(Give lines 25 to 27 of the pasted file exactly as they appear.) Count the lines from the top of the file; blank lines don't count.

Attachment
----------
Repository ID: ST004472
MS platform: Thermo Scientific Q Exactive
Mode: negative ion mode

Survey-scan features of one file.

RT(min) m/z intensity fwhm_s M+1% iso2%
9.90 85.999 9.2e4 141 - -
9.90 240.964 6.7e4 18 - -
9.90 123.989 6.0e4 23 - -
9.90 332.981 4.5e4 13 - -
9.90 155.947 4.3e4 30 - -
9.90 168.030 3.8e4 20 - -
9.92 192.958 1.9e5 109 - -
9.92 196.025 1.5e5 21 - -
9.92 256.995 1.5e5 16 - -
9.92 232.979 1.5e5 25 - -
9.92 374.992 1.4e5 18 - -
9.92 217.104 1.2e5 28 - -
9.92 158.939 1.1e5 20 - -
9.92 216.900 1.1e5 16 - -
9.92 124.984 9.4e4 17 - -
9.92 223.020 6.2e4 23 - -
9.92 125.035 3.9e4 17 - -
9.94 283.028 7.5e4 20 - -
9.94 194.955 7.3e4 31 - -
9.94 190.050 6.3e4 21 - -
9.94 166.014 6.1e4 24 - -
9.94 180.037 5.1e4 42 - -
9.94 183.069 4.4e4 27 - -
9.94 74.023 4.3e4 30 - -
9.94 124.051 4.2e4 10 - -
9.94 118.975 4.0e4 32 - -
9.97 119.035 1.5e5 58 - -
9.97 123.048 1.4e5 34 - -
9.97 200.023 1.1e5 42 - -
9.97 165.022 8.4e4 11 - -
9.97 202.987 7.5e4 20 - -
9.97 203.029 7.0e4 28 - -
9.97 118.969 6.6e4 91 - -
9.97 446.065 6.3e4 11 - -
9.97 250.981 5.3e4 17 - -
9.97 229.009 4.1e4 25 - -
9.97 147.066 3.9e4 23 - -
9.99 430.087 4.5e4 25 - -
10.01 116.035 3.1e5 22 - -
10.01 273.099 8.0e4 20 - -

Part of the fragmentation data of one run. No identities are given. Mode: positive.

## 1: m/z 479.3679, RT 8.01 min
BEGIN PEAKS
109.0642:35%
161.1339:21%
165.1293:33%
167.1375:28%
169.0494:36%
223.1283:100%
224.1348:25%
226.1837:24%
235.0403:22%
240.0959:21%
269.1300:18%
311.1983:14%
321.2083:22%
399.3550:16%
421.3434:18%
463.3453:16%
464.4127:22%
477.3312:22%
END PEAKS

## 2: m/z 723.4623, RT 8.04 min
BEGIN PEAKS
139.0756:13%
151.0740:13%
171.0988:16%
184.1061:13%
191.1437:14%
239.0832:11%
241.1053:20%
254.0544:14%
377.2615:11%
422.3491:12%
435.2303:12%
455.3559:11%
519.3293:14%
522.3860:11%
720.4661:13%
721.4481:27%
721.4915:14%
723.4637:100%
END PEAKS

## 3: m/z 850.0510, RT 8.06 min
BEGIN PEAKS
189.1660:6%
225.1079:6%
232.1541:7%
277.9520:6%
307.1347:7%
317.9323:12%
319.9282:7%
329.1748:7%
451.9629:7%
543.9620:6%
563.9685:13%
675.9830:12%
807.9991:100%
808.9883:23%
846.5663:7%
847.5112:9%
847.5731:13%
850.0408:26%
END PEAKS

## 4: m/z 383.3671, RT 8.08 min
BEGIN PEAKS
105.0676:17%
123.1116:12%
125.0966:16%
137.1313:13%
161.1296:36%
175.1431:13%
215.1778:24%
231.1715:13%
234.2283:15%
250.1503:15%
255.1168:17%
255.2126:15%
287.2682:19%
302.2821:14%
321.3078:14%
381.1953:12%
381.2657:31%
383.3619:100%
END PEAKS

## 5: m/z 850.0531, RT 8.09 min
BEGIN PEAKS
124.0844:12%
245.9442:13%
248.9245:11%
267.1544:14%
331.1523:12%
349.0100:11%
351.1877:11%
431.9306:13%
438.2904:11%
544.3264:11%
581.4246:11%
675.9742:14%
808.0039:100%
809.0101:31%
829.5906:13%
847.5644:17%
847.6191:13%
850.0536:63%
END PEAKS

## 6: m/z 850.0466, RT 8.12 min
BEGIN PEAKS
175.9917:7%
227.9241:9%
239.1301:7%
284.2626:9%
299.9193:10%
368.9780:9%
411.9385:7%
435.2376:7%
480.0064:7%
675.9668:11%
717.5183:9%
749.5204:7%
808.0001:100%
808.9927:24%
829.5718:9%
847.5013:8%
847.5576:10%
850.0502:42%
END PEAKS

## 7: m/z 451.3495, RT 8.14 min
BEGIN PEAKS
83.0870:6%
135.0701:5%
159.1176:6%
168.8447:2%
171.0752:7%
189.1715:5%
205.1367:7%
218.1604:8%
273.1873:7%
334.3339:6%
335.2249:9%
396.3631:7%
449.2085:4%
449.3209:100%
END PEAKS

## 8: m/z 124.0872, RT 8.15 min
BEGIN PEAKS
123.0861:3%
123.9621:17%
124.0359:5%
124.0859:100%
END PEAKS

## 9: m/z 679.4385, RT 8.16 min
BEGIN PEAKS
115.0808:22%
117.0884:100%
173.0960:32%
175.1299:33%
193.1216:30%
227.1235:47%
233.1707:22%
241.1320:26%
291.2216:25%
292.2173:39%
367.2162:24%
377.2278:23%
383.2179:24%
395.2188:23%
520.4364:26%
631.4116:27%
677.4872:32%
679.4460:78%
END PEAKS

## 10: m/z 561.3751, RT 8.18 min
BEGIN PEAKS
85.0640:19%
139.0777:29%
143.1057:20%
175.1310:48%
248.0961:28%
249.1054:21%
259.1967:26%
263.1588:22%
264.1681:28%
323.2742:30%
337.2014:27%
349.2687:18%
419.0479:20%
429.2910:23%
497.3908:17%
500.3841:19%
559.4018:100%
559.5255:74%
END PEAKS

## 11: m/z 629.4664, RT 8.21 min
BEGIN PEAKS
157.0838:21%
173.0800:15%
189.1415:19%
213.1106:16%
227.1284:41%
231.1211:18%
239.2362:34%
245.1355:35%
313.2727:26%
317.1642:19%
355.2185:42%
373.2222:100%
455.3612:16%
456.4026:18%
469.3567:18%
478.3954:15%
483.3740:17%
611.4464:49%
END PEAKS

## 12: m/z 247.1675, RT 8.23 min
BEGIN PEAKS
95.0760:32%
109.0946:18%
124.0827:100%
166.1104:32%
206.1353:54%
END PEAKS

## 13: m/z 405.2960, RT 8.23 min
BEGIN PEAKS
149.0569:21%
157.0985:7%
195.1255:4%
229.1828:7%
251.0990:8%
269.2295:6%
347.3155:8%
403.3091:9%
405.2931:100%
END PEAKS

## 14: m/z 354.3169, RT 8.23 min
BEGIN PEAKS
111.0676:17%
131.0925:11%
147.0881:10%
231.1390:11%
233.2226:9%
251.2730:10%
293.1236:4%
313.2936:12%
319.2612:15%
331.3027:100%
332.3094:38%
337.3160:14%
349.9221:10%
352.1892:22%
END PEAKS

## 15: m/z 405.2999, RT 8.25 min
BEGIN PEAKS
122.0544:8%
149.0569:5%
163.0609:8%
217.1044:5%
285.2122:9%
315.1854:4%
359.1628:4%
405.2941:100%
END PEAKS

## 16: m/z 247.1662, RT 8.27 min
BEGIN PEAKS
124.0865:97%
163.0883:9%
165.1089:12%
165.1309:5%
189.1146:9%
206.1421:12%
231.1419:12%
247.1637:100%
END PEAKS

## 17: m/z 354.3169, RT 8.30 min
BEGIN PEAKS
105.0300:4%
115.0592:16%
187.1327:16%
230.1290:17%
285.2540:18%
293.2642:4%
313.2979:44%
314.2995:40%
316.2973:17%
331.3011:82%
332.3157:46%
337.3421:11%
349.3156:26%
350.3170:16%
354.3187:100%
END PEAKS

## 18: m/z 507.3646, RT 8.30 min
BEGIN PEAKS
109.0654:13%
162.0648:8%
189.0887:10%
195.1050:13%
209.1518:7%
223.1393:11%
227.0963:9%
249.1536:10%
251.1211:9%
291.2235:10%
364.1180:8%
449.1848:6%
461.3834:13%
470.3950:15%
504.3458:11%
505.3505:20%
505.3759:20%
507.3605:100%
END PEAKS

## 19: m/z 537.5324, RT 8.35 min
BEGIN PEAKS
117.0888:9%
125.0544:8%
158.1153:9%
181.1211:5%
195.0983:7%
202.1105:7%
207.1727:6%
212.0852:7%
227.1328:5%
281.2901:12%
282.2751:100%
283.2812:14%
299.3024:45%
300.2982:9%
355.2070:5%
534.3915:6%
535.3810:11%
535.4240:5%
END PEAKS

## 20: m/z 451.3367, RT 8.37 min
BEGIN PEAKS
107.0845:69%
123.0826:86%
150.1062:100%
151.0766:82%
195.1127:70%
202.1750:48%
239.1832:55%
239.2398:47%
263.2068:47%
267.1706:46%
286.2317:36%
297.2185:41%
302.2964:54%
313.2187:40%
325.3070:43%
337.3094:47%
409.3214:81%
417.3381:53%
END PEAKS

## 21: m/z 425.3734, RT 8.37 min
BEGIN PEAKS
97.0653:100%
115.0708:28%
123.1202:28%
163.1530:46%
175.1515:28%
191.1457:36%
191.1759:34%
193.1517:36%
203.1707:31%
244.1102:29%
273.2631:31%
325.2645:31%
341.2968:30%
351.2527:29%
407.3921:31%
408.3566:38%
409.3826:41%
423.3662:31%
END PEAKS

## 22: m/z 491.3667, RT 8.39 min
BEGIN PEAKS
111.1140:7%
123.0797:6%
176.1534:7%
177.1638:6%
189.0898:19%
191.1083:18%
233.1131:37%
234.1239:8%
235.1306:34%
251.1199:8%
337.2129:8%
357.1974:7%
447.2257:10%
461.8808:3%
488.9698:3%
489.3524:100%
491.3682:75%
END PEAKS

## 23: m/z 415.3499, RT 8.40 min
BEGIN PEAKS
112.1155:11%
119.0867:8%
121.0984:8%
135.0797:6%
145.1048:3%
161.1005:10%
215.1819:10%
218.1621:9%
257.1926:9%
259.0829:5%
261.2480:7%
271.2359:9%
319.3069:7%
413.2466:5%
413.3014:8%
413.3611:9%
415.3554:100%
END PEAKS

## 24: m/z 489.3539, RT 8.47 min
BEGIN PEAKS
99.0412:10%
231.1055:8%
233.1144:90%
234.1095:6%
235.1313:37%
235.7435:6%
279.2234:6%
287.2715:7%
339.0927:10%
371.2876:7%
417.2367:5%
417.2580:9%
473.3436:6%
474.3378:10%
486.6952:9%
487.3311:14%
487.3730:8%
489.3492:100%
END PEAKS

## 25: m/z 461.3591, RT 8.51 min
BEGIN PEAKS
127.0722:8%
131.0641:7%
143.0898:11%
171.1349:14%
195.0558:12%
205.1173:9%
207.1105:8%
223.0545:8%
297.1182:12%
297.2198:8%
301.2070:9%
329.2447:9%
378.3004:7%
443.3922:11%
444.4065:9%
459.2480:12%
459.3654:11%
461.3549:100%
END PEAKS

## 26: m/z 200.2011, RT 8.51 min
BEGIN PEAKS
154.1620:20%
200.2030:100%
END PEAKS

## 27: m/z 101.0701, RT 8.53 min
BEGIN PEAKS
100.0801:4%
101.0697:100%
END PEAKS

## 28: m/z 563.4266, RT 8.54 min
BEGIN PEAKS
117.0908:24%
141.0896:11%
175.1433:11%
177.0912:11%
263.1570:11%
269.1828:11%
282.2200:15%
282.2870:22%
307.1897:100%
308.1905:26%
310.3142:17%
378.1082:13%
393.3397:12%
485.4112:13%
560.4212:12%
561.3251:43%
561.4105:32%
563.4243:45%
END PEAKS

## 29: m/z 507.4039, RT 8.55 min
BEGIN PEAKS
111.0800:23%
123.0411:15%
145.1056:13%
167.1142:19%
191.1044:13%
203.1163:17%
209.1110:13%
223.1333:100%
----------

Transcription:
9.94 190.050 6.3e4 21 - -
9.94 166.014 6.1e4 24 - -
9.94 180.037 5.1e4 42 - -